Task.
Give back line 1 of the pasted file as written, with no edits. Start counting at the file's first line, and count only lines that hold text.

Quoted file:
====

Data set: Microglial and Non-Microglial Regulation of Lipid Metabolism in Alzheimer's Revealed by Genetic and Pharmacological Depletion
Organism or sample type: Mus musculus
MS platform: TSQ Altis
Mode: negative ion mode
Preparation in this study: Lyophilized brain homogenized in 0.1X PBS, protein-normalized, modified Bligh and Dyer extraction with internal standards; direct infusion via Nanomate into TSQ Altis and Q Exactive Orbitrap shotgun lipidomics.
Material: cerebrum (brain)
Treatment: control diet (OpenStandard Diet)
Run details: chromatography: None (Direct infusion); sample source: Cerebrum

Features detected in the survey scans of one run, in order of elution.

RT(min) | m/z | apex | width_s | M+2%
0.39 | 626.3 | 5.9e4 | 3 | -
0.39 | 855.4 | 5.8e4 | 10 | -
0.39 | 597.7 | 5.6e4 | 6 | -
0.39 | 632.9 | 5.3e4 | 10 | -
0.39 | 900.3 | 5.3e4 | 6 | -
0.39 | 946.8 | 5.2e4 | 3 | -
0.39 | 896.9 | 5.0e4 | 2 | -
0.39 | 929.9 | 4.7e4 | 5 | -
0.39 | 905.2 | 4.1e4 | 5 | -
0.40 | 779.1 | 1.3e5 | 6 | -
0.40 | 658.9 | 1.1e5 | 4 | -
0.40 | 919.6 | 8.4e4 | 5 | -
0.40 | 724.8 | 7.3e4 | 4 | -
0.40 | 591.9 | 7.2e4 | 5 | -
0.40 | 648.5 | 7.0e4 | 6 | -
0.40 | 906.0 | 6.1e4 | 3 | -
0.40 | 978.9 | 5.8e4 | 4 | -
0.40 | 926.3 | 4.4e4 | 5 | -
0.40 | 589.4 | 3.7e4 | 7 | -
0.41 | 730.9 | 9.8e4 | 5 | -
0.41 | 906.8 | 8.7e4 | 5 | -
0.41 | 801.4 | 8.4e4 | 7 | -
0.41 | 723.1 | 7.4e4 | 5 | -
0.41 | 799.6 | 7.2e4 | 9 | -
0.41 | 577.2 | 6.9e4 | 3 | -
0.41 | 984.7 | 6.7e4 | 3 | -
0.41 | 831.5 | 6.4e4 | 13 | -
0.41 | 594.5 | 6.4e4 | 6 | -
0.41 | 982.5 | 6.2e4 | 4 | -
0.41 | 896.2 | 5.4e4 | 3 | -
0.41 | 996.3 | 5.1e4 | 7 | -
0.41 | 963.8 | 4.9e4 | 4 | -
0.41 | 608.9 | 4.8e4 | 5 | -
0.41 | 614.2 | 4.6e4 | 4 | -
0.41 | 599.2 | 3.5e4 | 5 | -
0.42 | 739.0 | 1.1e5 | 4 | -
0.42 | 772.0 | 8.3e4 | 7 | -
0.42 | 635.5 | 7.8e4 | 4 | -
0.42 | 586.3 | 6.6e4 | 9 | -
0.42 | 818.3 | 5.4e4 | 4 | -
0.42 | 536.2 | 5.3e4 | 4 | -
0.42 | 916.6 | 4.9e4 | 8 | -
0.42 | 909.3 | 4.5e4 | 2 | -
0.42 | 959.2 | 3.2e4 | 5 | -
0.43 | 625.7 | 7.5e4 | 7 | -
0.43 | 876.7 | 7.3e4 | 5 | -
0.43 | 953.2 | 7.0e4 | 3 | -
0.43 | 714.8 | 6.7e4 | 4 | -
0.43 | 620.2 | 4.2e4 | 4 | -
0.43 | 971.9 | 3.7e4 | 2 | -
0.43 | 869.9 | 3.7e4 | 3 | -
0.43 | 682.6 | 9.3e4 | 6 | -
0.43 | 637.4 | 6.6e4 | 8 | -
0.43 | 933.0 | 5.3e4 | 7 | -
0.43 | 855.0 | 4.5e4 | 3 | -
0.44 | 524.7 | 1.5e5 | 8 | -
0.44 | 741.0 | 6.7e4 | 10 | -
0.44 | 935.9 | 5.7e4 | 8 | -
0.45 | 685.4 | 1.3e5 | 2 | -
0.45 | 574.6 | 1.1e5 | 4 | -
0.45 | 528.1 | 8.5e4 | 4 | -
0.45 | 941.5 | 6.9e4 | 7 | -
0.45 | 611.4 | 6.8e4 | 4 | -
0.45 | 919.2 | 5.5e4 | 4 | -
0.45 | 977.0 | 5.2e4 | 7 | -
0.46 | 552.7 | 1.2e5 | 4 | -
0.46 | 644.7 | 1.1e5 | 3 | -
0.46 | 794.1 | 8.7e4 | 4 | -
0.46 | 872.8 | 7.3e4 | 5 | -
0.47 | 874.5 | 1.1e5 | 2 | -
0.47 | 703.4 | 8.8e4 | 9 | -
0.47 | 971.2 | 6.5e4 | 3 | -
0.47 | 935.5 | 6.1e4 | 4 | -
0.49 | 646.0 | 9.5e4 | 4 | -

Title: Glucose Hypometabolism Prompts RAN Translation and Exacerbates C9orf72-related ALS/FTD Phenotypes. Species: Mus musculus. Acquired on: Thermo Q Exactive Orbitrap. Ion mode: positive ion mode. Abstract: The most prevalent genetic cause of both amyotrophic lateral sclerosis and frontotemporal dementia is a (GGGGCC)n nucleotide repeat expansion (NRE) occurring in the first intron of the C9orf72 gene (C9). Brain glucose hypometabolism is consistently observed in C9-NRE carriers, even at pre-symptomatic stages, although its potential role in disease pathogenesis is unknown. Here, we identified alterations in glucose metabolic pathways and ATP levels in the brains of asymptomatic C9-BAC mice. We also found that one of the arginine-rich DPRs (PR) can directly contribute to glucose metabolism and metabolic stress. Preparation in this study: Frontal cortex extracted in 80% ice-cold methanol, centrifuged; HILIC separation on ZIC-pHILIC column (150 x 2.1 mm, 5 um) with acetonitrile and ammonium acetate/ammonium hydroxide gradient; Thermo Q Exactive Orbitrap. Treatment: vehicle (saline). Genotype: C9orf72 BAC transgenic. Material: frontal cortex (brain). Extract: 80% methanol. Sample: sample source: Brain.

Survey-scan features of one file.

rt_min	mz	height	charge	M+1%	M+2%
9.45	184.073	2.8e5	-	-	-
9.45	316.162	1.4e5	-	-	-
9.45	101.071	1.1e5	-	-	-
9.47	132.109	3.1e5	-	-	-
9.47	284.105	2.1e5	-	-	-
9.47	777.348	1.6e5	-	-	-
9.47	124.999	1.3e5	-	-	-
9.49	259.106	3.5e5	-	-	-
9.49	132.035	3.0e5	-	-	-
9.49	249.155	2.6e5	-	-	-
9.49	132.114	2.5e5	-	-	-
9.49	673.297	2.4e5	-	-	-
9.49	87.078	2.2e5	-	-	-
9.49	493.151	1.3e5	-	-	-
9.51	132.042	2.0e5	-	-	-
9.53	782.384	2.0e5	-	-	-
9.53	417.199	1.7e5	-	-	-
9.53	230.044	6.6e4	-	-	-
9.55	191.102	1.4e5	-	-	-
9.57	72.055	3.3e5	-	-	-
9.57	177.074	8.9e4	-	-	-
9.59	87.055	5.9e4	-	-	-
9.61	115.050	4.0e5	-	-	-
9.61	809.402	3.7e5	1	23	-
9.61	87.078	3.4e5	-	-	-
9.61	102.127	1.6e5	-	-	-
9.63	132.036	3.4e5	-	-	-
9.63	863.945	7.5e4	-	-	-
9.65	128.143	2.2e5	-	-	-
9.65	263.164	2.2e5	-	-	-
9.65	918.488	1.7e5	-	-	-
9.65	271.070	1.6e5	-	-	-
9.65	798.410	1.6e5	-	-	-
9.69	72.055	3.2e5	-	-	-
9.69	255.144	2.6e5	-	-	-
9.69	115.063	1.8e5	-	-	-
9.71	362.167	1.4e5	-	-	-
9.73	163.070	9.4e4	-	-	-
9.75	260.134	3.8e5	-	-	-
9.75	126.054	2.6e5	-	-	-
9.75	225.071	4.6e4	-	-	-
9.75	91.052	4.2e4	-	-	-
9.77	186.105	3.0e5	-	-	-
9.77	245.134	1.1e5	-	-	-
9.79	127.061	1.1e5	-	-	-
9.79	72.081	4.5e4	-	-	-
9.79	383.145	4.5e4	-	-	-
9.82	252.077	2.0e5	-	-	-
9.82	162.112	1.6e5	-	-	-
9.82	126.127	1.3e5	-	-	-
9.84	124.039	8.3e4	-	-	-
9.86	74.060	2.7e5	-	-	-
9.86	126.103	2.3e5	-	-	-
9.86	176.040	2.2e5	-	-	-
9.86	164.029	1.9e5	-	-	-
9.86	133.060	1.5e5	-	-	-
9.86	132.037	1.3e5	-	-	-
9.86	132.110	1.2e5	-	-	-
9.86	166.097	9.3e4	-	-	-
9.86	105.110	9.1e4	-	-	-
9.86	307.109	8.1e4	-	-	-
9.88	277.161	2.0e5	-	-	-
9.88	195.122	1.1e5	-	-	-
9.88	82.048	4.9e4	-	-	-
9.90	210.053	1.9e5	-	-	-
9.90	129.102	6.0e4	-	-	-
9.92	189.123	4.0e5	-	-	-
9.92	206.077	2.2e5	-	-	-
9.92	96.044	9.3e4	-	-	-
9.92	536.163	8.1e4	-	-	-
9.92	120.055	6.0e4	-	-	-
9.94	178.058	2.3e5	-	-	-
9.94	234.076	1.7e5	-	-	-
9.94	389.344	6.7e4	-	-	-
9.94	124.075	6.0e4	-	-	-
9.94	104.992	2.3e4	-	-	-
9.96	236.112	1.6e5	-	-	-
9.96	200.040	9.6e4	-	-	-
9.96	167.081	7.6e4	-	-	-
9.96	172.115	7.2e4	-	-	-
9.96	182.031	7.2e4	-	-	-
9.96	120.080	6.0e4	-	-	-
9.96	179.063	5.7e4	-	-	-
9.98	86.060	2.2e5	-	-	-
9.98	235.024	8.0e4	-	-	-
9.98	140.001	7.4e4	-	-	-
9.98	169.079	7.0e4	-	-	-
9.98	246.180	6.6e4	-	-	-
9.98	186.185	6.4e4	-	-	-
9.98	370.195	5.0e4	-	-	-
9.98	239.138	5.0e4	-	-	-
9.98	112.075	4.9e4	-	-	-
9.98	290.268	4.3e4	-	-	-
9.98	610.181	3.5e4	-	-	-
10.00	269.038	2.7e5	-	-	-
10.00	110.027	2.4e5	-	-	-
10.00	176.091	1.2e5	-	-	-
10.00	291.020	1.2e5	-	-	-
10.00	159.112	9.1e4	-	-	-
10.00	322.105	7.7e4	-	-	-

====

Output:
Data set: Microglial and Non-Microglial Regulation of Lipid Metabolism in Alzheimer's Revealed by Genetic and Pharmacological Depletion